Everyday 2.2 million terabytes of new information is created. Organizations have invested billions of dollars in technology to create, capture, and store this information, all with the intent of giving employees, managers and executives the information they need to make the best decisions. By accumulating and keeping more and more data, we get a sense of security; a sense that we'll have what we need when we need it; and because of this, we'll be able to make better decisions.
The problem is that, between the Internet, social media, computing power, always on connectivity, processors in the palm of our hands, and cloud storage; we've gotten significantly better on one side of the equation than the other. We have the ability to create, capture and store data; however, our ability to assimilate and exploit that data as an information asset in meaningful ways is lacking.
No longer do they have the problem of making decisions with too little information. The information is often embedded within data, and some would argue the problem is too much information. We suggest that too much information is not the problem; rather, it is our lack of the ability to analyze and evaluate the massive amounts of data to find the required information. How do we associate the seemingly disparate bits of data into a comprehensive and meaningful view of a client, a project, or a process?
Managing big data is about how the information is funneled into the organization, moved through the organization's business processes, and then presented as an end product. To be scalable, any big data management solution must be able to perform all the following operations:
Acquire: In the world of content management, this is often considered the "capture" process, and includes all the different ways content is added to the repositories. This might include saving files; receiving faxes; scanning documents or completing an electronic form.
Organize: This is closely related to capture, and is sometimes referred to as "preprocessing" This operation involves identifying content. This could include adding or supplementing metadata; adding tags; indexing for full-text capabilities. Some of these steps might be manual, but should be automated to the extent possible.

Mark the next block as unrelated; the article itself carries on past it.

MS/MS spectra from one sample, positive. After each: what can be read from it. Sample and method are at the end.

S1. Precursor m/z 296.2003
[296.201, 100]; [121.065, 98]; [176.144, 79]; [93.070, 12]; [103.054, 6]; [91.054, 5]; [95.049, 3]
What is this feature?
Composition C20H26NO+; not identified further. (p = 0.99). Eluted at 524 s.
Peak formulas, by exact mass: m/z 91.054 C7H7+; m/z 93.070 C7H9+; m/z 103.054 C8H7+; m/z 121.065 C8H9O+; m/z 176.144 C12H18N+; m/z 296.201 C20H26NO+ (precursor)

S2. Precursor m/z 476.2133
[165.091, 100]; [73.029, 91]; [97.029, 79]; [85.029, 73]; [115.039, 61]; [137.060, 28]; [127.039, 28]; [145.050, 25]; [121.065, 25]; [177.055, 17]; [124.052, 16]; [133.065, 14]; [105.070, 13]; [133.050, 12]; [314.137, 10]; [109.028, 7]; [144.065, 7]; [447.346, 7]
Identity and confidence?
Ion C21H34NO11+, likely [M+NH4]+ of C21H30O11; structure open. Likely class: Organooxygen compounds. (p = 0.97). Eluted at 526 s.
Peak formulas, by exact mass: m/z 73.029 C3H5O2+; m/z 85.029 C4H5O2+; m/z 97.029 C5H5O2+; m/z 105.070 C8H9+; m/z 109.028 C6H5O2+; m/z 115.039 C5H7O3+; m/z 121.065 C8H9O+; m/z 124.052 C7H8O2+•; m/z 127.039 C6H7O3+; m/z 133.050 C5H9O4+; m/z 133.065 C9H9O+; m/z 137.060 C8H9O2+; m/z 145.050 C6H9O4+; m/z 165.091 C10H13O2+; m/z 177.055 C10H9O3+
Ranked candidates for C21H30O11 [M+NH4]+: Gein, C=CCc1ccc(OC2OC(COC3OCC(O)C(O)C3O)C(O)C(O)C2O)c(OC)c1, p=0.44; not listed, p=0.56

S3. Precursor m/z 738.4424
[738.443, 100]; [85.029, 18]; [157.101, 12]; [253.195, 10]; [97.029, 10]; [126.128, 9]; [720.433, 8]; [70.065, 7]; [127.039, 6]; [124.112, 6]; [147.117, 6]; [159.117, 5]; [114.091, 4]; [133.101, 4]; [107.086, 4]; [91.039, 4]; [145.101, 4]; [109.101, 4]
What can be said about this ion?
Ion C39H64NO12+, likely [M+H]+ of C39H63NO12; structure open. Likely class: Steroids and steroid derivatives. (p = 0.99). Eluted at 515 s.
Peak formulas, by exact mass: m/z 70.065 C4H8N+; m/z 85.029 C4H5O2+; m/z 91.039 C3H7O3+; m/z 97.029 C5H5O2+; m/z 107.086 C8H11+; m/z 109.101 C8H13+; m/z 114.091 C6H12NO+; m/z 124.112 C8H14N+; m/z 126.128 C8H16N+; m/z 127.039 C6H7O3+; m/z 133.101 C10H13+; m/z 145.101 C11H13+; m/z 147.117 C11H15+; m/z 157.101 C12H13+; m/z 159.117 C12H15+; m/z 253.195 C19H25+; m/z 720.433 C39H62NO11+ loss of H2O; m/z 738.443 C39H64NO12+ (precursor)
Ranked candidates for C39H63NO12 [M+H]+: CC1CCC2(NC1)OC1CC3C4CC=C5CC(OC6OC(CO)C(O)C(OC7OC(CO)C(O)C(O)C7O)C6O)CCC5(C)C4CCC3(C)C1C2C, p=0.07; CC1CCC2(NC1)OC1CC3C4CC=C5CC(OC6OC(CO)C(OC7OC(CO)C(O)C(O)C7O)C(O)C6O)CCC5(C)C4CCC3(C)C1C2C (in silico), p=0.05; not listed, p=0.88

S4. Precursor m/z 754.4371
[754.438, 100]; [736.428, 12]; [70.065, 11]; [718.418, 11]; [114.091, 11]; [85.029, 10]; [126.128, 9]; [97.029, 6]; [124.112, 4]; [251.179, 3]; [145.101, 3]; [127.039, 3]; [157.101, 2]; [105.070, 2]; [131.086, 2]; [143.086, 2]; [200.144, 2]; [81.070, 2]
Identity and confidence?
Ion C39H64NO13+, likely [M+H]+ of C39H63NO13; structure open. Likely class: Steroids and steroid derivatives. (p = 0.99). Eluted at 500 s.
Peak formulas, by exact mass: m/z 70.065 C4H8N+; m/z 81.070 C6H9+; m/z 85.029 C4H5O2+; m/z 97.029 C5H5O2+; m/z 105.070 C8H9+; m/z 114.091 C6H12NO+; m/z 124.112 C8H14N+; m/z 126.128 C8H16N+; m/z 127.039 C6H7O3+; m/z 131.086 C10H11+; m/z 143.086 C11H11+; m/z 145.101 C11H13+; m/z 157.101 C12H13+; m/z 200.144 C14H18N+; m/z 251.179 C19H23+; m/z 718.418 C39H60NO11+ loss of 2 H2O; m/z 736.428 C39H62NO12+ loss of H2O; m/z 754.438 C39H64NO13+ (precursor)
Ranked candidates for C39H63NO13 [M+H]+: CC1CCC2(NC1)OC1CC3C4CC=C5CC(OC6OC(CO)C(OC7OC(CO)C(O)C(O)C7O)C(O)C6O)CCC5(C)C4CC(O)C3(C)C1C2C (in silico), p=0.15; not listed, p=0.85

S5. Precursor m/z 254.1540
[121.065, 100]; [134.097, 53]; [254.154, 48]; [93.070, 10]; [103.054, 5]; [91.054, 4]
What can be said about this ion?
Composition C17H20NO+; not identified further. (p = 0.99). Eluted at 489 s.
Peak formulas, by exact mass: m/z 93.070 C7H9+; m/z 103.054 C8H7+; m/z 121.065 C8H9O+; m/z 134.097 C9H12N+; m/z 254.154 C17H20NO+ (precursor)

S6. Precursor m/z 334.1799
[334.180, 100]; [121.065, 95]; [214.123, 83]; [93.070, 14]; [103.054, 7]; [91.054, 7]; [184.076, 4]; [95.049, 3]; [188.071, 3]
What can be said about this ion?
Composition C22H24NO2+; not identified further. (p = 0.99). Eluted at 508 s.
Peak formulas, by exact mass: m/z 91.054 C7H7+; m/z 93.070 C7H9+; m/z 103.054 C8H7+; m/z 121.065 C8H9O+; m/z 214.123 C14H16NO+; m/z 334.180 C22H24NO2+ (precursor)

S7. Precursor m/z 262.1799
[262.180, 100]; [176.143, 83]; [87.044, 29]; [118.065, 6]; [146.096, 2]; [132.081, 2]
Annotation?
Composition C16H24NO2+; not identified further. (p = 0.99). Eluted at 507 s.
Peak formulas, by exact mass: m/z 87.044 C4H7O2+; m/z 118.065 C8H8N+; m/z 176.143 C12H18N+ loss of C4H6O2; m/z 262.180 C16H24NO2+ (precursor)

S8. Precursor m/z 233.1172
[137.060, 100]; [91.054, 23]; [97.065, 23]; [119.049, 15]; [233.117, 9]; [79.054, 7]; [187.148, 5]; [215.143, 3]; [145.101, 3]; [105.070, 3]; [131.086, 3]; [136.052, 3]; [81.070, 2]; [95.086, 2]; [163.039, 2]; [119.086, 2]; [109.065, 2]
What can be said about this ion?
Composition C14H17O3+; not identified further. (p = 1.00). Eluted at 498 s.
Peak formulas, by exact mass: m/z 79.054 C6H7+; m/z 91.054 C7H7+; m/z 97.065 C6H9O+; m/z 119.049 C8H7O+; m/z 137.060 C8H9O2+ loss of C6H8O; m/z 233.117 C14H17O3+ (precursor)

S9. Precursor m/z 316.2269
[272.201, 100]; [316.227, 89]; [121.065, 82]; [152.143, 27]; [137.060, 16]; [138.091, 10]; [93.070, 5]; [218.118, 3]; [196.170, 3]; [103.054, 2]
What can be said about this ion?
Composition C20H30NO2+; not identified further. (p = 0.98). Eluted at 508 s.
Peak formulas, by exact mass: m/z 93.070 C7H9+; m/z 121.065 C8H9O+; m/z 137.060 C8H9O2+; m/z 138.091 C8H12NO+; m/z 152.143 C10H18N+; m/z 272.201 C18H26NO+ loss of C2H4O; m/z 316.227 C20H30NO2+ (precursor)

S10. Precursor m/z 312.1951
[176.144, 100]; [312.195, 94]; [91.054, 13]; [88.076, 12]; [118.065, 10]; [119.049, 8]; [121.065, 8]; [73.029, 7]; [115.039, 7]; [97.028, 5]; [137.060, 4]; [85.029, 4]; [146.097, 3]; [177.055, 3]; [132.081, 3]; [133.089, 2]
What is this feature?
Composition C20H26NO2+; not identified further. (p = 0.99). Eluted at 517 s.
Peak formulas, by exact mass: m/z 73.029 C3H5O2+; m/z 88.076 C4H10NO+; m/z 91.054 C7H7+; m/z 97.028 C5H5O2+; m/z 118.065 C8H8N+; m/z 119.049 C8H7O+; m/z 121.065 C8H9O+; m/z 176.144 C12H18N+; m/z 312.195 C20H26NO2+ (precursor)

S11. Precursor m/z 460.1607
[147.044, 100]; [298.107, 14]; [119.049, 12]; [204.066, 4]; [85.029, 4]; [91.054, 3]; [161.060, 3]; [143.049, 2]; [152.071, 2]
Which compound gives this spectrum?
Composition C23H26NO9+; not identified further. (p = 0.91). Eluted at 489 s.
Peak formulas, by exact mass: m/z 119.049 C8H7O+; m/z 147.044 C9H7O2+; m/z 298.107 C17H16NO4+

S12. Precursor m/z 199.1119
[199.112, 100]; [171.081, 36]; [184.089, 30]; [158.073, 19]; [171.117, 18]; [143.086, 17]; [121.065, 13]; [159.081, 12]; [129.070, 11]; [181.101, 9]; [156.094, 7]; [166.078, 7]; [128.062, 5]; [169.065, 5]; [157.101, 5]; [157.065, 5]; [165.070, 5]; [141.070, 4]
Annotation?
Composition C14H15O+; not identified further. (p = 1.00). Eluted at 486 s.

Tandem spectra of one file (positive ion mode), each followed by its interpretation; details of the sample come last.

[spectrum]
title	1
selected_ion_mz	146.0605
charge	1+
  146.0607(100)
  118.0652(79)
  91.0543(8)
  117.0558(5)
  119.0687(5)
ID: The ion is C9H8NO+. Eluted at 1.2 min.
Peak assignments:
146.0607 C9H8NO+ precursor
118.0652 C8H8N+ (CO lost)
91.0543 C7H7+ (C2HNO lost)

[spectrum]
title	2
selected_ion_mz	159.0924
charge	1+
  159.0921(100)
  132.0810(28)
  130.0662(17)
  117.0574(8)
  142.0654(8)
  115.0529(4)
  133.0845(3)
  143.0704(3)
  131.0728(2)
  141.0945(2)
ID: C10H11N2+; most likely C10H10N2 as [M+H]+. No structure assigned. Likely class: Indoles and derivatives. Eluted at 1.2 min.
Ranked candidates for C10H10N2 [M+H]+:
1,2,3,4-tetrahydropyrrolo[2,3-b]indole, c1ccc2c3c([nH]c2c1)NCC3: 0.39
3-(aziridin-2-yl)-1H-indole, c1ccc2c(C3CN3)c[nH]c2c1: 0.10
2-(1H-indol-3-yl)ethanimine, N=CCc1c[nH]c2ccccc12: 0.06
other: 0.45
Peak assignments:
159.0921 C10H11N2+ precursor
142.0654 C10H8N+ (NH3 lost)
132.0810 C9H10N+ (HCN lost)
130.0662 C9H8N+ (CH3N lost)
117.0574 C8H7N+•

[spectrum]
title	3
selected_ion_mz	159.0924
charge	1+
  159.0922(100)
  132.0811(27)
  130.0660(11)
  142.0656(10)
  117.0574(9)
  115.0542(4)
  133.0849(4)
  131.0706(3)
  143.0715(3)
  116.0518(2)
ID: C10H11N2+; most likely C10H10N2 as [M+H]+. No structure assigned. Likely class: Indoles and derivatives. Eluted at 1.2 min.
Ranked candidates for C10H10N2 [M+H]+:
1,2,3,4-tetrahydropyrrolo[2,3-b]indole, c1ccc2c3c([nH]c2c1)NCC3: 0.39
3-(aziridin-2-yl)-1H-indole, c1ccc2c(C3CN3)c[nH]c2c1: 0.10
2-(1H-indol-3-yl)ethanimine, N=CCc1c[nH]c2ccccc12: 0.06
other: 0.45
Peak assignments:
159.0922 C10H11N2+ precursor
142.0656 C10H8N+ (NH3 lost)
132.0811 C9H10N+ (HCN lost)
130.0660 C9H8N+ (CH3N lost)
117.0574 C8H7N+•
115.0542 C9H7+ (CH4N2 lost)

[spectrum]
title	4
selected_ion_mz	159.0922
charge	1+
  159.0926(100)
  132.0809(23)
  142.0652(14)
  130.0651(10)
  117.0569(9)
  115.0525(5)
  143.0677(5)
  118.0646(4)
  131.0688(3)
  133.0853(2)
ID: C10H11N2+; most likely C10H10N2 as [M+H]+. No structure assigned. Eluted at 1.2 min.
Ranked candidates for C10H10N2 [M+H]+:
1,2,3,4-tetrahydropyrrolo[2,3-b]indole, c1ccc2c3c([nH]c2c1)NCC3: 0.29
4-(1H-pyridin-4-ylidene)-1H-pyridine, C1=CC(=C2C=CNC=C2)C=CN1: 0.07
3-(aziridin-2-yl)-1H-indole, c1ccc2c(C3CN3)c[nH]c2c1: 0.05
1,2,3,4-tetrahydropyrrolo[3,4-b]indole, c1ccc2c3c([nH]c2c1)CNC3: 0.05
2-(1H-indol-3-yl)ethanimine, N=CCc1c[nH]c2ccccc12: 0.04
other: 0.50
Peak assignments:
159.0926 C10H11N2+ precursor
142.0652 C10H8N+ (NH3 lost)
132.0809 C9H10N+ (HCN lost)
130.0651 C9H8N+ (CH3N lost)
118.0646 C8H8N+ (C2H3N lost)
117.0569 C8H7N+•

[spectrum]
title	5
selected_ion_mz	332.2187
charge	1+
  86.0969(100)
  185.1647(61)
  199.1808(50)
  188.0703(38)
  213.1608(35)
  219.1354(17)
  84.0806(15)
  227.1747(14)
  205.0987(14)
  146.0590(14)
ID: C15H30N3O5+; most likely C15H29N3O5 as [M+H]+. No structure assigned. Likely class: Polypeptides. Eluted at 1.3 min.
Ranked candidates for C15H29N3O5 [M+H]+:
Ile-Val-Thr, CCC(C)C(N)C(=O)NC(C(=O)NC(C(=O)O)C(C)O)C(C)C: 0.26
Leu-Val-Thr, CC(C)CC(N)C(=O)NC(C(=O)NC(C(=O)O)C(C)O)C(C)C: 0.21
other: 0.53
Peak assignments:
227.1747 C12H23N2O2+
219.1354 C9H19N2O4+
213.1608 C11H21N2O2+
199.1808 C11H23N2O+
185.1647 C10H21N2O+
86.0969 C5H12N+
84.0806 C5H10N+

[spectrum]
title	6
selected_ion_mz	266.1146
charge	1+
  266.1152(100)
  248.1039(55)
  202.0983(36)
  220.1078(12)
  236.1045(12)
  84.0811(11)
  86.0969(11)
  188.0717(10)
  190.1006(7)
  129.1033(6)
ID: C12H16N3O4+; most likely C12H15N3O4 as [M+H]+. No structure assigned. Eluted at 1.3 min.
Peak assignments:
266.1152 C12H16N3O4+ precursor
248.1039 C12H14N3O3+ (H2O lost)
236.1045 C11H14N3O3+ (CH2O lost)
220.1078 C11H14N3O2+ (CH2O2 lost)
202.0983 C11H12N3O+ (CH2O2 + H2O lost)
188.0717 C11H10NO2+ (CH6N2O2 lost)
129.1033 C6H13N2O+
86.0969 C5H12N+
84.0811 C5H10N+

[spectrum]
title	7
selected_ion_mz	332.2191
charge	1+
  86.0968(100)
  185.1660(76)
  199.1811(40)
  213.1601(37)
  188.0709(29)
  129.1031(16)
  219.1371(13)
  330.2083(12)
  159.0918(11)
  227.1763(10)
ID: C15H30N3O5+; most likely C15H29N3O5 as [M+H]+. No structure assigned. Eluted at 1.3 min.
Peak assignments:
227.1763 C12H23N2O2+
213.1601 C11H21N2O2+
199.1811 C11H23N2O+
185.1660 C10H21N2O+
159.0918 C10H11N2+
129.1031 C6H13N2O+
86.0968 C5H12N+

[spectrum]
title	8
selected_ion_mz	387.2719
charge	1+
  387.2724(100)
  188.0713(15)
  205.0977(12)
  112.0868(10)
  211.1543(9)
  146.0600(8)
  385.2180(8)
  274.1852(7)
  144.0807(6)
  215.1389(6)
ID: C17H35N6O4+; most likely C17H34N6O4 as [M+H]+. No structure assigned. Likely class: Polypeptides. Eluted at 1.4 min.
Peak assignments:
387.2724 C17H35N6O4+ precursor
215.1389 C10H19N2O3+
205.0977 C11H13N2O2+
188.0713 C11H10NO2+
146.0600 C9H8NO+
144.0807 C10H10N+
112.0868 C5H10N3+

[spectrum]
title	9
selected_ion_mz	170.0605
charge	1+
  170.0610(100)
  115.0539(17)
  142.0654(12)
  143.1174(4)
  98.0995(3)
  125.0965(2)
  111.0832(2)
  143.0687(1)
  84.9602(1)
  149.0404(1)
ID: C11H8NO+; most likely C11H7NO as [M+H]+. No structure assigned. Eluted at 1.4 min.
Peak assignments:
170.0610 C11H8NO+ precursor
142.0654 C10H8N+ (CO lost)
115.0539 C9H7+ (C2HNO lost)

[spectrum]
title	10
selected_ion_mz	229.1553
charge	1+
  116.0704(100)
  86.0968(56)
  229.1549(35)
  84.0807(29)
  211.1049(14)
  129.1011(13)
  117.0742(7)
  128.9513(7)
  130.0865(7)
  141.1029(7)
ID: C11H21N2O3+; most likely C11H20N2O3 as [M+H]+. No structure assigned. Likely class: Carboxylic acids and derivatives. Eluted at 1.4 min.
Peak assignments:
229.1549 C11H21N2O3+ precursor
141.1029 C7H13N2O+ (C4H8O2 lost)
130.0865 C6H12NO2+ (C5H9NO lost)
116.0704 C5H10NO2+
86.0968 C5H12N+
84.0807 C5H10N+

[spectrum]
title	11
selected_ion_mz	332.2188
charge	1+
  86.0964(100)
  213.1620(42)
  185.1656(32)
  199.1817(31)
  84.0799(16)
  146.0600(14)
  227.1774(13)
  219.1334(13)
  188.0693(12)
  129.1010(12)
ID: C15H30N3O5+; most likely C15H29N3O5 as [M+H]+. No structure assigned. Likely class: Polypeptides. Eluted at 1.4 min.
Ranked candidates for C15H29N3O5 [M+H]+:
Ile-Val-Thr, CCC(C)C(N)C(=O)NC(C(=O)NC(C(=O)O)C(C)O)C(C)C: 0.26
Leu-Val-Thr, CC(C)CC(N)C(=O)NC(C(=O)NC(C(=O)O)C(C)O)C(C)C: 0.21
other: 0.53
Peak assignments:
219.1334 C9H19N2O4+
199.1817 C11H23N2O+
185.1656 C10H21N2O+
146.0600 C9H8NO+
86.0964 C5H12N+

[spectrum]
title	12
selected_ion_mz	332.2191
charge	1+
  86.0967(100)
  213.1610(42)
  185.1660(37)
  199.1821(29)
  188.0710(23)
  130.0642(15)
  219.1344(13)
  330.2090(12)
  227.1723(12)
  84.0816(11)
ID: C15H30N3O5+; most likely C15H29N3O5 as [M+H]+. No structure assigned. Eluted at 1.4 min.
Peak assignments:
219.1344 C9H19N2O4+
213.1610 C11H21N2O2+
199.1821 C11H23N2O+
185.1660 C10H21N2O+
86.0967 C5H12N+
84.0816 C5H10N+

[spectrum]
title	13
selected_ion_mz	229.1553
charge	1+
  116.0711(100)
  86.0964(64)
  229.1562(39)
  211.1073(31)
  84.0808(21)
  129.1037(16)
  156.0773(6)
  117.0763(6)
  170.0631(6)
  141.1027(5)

Synchronize: This operation is all about activating content in the business processes. Content and line of business data may be combined, and work flows might be initiated. Content may be correlated and associated with supplemental documents, and items may be reviewed and approved.
Present: Often referred to as publishing, this is about how data and content might be presented to constituent groups within an appropriate context. It might include printing out correspondence, generating an email, executing a contract, or adding content to a website. In this operation, an information consumer might see content objects combined with system data to enhance the usability of data and content through process-specific context.
Analyze: This is a supporting process which enhances the value of the information by extracting meaningful content in context, associating it with other relevant content, and presenting the information in different ways to enhance the organization's operations. This analysis allows the organization to leverage big data and big content by re-using the information in different contexts. Cloud-based computing capabilities can aid in this analysis by allowing organizations to temporarily scale for specific projects, and go back to a steady state.
Search: If the information is properly organized and analyzed, the needle in the haystack becomes vastly easier to locate. Modern analytical technologies can present usable, process-specific information to users in various perspectives, thus allowing users to find answers in creative and previously unavailable contexts.
Store: This sounds like a simple operation often addressed through the purchase of enterprise storage devices, and indeed, such devices have their place. However, users tend to store information in a range of locations and various devices. The challenge becomes one of how to either acquire all the information assets and move them to a central repository, or how best to store and manage the information in-place.
Maintain: Information is a key asset for every organization. Businesses can fail due to a loss of their information. However, maintenance goes beyond creating backups and maintaining high-availability computing systems. There is also a governance component to this process. Organizations have a legal obligation to maintain systems of record, to keep content for legally required retention periods, and assure that content is deleted/destroyed from these systems in a timely and appropriate way.
The goal of content analytics is to gain new insights for improved decision-making. Alyx Technologies has the expertise and technologies to let you harness the value of your information assets. As content gets bigger, you need the technologies that make information smarter. Our solutions help you address both the structure and unstructured content that comprise today's big data challenges.